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TV Review: The Walking Dead 6.4 “Here’s Not Here”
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The Walking Dead Lennie James as Morgan Jones

The Walking Dead
Episode 6.4 “Here’s Not Here”
Directed by Stephen Williams
Written by Scott M. Gimple
Starring Andrew Lincoln, Danai Gurira, Lauren Cohen, Norman Reedus, Melissa McBride, Lennie James, John Carroll Lynch
Air date: Sunday, November 1, 2015, 9pm

Tonight’s The Walking Dead, Episode 6.4 “Here’s Not Here,” was undoubtedly one of the best and most profound episodes of the series. Unfortunately, it came at the worst time. Last week’s installment saw the possible and likely death of a beloved character, and everyone wants to know what the hell happened. But that’s not where this fourth episode begins.

Episode 6.4 is all about Morgan (Lennie James), a great character for sure. Since Season 1, Morgan has been an endearing part of the series, and every time he’s made a return, it was a welcomed one “” even back in Season 3 when Rick and Michonne find him and he’s apparently lost his mind.

When Morgan finally meets up again with Rick at the Alexandria Safe Zone at the start of Season 6, he’s a different man. He’s more like the man from Season 1 who helped Rick, and didn’t want to shoot his undead wife in the head.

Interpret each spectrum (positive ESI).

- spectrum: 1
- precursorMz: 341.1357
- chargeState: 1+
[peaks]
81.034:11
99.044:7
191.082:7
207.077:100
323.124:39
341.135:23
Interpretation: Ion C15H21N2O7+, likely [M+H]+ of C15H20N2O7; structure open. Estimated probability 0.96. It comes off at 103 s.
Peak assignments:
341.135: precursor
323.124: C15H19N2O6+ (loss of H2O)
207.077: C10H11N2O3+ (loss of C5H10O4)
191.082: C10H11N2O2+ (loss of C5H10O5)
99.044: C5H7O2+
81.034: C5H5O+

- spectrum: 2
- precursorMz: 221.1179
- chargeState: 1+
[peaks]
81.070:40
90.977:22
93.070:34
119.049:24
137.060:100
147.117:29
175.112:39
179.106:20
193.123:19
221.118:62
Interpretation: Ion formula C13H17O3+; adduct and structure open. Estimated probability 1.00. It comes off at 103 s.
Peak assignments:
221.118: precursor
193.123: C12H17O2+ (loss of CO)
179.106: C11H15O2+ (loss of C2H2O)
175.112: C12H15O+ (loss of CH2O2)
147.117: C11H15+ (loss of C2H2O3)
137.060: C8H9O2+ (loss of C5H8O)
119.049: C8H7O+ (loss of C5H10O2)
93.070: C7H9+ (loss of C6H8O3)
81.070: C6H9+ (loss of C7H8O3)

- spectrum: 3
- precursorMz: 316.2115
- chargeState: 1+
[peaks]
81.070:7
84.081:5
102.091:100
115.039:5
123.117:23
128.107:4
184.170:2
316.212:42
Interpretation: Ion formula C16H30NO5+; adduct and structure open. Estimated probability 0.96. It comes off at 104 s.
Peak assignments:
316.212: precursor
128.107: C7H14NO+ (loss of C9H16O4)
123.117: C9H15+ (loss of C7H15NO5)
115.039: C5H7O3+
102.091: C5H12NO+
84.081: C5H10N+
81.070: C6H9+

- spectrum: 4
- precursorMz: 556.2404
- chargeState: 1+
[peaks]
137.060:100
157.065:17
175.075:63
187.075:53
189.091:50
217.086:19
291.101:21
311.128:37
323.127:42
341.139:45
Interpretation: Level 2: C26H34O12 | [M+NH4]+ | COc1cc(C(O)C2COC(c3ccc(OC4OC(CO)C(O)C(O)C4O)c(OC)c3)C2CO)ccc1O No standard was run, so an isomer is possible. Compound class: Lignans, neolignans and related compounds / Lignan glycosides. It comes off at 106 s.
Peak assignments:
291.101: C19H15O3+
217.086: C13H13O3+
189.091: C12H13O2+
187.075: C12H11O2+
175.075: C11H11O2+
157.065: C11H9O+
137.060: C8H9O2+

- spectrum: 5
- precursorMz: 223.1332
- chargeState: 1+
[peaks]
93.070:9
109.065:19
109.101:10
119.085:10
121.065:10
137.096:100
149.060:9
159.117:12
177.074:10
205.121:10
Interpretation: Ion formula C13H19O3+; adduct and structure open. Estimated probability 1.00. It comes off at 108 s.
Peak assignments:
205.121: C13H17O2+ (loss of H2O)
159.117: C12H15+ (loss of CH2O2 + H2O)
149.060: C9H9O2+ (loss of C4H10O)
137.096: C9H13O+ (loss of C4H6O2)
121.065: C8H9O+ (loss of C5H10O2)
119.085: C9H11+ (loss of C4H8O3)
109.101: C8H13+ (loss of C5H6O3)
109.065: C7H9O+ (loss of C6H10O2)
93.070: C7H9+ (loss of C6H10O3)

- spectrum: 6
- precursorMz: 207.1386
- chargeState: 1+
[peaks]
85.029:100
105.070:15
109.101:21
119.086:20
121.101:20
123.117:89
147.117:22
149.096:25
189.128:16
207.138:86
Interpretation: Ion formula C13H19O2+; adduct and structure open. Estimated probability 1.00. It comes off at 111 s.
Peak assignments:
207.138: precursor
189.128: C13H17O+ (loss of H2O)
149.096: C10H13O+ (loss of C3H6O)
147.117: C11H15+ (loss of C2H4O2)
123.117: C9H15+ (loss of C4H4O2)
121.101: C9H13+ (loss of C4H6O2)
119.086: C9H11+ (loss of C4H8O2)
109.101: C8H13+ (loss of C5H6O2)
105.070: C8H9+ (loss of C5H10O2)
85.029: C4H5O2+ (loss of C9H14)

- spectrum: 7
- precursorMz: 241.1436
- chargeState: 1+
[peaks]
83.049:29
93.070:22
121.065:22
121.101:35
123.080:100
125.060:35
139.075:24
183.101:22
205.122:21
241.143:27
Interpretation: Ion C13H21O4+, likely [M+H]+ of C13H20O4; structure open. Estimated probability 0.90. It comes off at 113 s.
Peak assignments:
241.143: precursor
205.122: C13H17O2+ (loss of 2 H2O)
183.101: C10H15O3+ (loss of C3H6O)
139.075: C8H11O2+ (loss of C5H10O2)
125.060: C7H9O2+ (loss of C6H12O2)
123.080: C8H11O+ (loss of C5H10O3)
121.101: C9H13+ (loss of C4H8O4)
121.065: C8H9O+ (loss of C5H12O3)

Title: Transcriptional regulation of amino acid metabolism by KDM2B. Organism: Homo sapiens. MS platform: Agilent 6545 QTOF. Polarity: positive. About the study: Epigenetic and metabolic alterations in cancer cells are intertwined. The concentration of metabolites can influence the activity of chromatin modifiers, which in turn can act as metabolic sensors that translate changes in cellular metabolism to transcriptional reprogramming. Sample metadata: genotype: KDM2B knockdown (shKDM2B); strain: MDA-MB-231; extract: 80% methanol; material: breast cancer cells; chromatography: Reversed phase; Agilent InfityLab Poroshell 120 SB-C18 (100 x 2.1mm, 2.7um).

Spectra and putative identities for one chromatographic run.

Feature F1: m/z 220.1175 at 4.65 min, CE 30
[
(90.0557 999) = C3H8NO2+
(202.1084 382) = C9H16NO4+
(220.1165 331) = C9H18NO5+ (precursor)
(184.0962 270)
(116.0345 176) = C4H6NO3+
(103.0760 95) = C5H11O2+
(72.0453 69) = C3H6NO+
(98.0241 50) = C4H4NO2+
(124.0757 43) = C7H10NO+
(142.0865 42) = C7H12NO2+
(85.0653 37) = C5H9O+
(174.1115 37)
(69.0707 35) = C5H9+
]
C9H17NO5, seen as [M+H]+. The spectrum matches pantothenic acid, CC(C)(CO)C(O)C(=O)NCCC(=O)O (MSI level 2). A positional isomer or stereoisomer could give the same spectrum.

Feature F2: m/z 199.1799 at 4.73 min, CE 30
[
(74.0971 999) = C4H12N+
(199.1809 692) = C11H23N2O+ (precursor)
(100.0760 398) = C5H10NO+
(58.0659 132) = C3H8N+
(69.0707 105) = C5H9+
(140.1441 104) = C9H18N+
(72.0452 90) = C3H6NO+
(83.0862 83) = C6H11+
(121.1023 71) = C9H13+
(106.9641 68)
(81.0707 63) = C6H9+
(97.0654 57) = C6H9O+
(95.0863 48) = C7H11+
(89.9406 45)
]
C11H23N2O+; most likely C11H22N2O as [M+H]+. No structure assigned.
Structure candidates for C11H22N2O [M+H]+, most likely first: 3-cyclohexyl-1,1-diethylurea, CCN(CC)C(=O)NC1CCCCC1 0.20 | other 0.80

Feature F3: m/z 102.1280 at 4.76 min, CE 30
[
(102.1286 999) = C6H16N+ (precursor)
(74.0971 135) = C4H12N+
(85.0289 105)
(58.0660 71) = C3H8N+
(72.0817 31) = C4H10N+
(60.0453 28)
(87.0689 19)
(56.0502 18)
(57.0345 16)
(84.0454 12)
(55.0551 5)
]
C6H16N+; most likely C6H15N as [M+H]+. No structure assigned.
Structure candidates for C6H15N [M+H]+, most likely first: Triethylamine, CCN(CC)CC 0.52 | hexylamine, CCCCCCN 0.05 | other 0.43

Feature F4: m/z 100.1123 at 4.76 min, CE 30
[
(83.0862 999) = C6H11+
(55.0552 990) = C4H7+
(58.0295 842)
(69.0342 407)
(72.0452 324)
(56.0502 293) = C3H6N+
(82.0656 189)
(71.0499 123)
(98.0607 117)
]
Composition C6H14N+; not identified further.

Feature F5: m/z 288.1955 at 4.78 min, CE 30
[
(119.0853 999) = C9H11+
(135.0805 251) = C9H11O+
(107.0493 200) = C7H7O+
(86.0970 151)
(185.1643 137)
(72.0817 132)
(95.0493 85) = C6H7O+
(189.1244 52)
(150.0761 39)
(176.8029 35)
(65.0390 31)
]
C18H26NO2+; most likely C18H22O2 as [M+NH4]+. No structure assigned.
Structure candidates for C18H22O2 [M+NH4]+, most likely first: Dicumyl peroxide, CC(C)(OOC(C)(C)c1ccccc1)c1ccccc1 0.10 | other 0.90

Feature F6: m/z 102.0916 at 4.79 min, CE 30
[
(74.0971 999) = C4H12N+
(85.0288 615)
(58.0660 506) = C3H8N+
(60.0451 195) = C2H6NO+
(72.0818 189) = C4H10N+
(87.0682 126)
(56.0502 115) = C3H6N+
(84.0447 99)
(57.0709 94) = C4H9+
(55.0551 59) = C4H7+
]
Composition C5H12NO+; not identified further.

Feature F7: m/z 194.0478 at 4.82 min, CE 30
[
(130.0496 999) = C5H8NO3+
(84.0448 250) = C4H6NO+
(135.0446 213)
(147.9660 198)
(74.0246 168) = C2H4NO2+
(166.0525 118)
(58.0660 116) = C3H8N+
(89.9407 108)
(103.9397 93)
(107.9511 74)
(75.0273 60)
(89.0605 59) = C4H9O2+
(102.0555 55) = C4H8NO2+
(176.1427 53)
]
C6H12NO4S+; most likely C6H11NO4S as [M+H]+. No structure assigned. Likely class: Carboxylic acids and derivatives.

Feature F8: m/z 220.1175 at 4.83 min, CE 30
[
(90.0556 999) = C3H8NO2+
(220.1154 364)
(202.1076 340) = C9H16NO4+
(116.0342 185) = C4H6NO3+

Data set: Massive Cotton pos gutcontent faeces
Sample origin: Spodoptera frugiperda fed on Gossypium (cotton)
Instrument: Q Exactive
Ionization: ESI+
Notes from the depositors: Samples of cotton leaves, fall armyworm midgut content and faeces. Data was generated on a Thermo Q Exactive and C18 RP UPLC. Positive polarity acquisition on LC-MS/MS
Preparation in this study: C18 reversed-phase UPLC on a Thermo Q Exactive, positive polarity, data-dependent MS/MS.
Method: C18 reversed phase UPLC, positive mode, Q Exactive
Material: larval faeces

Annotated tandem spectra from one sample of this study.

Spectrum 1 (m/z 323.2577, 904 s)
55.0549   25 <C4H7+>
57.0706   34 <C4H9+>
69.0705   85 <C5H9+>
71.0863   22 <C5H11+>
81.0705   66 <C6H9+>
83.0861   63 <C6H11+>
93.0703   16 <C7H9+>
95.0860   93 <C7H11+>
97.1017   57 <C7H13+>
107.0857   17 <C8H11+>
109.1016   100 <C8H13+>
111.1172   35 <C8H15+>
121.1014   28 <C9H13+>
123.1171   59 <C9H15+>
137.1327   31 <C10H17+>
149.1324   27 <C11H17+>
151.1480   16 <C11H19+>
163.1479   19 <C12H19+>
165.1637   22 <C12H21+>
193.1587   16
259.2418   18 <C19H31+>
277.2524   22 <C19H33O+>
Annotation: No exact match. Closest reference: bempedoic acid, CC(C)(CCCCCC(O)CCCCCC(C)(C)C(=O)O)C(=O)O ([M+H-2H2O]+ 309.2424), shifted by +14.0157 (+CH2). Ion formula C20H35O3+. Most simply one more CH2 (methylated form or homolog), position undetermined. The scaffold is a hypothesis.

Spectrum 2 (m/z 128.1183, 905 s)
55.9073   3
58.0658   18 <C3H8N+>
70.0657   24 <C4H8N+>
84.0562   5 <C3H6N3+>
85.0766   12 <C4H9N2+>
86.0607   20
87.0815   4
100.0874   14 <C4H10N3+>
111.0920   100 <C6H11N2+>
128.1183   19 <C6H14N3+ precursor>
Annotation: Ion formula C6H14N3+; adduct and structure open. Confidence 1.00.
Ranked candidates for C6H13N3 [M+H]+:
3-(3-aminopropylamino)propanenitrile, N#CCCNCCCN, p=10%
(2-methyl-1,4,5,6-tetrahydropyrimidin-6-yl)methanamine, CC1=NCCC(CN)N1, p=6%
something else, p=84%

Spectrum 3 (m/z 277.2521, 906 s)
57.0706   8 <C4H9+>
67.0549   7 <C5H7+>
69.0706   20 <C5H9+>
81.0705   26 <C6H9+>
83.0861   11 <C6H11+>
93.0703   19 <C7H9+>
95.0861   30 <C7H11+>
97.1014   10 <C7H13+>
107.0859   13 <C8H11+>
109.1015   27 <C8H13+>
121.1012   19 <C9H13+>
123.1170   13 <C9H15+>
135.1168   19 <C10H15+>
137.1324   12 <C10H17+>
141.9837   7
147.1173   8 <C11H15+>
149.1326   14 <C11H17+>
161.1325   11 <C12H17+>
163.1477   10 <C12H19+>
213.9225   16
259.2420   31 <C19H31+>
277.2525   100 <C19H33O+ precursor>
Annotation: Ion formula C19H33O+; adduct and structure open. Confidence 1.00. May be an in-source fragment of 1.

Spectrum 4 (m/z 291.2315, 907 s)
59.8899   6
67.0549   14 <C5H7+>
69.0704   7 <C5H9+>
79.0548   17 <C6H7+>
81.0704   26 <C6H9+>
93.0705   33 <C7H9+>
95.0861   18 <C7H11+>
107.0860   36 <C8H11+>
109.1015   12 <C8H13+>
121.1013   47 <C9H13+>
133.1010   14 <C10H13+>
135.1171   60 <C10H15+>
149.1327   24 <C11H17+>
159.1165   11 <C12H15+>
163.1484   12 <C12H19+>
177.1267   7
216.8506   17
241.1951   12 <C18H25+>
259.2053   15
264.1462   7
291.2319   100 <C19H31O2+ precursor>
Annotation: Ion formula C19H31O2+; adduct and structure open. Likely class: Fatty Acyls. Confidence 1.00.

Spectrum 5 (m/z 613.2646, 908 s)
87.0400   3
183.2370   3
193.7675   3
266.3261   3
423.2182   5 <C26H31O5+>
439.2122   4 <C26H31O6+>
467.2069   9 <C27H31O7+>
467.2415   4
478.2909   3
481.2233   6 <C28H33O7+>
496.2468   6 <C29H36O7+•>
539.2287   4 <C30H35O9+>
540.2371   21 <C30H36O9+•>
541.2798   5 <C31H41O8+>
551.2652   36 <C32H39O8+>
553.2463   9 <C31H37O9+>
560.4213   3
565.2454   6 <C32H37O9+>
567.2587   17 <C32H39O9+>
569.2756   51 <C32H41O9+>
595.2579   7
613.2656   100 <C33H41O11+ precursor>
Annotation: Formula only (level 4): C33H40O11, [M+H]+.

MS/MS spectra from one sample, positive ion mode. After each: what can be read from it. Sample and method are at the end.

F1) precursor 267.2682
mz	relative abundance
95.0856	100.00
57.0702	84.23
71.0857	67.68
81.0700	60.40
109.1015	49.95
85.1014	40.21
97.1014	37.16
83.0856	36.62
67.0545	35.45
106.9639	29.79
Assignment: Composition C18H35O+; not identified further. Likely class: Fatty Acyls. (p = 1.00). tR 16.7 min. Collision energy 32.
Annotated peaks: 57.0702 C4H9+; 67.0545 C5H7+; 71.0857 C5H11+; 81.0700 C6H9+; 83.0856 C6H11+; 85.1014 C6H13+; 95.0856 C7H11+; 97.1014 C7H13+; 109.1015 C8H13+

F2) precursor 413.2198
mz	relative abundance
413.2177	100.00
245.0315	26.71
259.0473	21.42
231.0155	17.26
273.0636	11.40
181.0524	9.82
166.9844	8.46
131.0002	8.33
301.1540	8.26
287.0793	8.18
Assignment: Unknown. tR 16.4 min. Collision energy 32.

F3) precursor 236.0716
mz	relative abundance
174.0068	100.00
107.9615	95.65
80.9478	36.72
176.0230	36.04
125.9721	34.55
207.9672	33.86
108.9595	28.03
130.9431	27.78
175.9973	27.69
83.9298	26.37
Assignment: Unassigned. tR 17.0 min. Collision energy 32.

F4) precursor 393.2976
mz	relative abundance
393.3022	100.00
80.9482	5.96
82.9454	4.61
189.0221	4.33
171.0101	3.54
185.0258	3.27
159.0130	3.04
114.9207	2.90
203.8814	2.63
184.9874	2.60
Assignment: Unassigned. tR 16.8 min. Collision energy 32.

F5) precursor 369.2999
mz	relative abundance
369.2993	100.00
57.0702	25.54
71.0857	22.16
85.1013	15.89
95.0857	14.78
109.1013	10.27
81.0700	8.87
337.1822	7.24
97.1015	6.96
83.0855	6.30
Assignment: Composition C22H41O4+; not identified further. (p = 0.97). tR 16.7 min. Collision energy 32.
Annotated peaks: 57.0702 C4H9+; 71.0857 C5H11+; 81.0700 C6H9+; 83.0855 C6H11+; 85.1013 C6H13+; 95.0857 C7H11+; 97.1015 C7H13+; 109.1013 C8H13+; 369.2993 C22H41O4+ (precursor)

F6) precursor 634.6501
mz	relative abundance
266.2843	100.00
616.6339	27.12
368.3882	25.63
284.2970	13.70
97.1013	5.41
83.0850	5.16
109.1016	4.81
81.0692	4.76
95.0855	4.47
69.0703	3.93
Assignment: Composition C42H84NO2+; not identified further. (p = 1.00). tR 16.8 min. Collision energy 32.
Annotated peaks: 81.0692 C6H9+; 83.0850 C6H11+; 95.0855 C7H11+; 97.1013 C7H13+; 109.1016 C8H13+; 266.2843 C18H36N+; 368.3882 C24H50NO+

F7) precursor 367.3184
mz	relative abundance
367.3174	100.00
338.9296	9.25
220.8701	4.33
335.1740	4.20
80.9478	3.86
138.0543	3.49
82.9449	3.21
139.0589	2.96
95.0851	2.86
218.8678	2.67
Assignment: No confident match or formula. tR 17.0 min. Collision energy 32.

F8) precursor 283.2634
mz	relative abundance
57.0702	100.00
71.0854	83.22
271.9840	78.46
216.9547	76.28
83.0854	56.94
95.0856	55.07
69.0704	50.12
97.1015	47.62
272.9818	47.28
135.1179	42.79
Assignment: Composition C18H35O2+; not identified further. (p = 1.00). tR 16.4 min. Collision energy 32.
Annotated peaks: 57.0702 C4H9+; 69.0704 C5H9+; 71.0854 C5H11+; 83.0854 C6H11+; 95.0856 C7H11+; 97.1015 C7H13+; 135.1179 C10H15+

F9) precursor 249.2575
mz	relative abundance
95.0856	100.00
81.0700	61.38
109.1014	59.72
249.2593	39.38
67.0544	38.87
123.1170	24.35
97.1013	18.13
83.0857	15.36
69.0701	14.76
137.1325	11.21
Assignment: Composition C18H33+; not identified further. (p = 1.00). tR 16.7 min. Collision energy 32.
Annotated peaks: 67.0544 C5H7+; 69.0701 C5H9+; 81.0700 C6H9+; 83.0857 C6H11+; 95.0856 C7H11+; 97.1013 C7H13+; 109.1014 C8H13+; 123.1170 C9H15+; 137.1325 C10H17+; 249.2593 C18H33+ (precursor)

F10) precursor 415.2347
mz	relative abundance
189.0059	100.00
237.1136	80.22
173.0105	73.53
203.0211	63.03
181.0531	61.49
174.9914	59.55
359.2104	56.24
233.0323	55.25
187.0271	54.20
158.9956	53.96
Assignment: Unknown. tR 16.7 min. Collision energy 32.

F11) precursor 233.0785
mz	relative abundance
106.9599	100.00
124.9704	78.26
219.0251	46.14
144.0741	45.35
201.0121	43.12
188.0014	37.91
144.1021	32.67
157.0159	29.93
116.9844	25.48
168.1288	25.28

The Morgan who follows the trail to Terminus, and meets up with Daryl and Aaron, who then reunite him with Rick in Alexandria is now a man of peace. We saw him get ambushed by the Wolves, who flat-out tell him that they will not only be taking everything Morgan has, but they will also be taking Morgan, too. Yet, in the end, Morgan does not kill these men.

When the Wolves later attack the Alexandria Safe Zone, Morgan still does not want to kill anyone, even though the invaders are slaughtering everyone. When he sees Carol killing someone, he tells her that she didn’t have to kill them. Carol disagrees. (I’m with Carol.)

During the attack on Alexandria, Morgan comes face-to-face with the Wolf who tried to kill him, and the last we saw, he tells his attacker “I’m sorry” before hitting him with his staff. At the time, it seemed like Morgan probably killed his opponent. But, in Episode 6.4, we learn that, no, Morgan let him live, and there’s a reason why. (A reason, as it turns out, that I’m not on board with.)

Episode 6.4 shows us how Morgan went from beyond crazy to a staff-wielding pacifist. The episode starts with Morgan talking to someone, saying he’s going to give the person every last bit of himself. It’s obviously the Wolf we thought (and hoped) was dead. Thus begins a flashback, where we see Morgan walking through the woods, killing everything in sight, whether it be Walker or human, whether it be threat or not. He even chokes a man with his bare hands. Eventually, someone hits him, and says “I’m sorry,” before knocking him out “” the same thing Morgan later does to the W Man.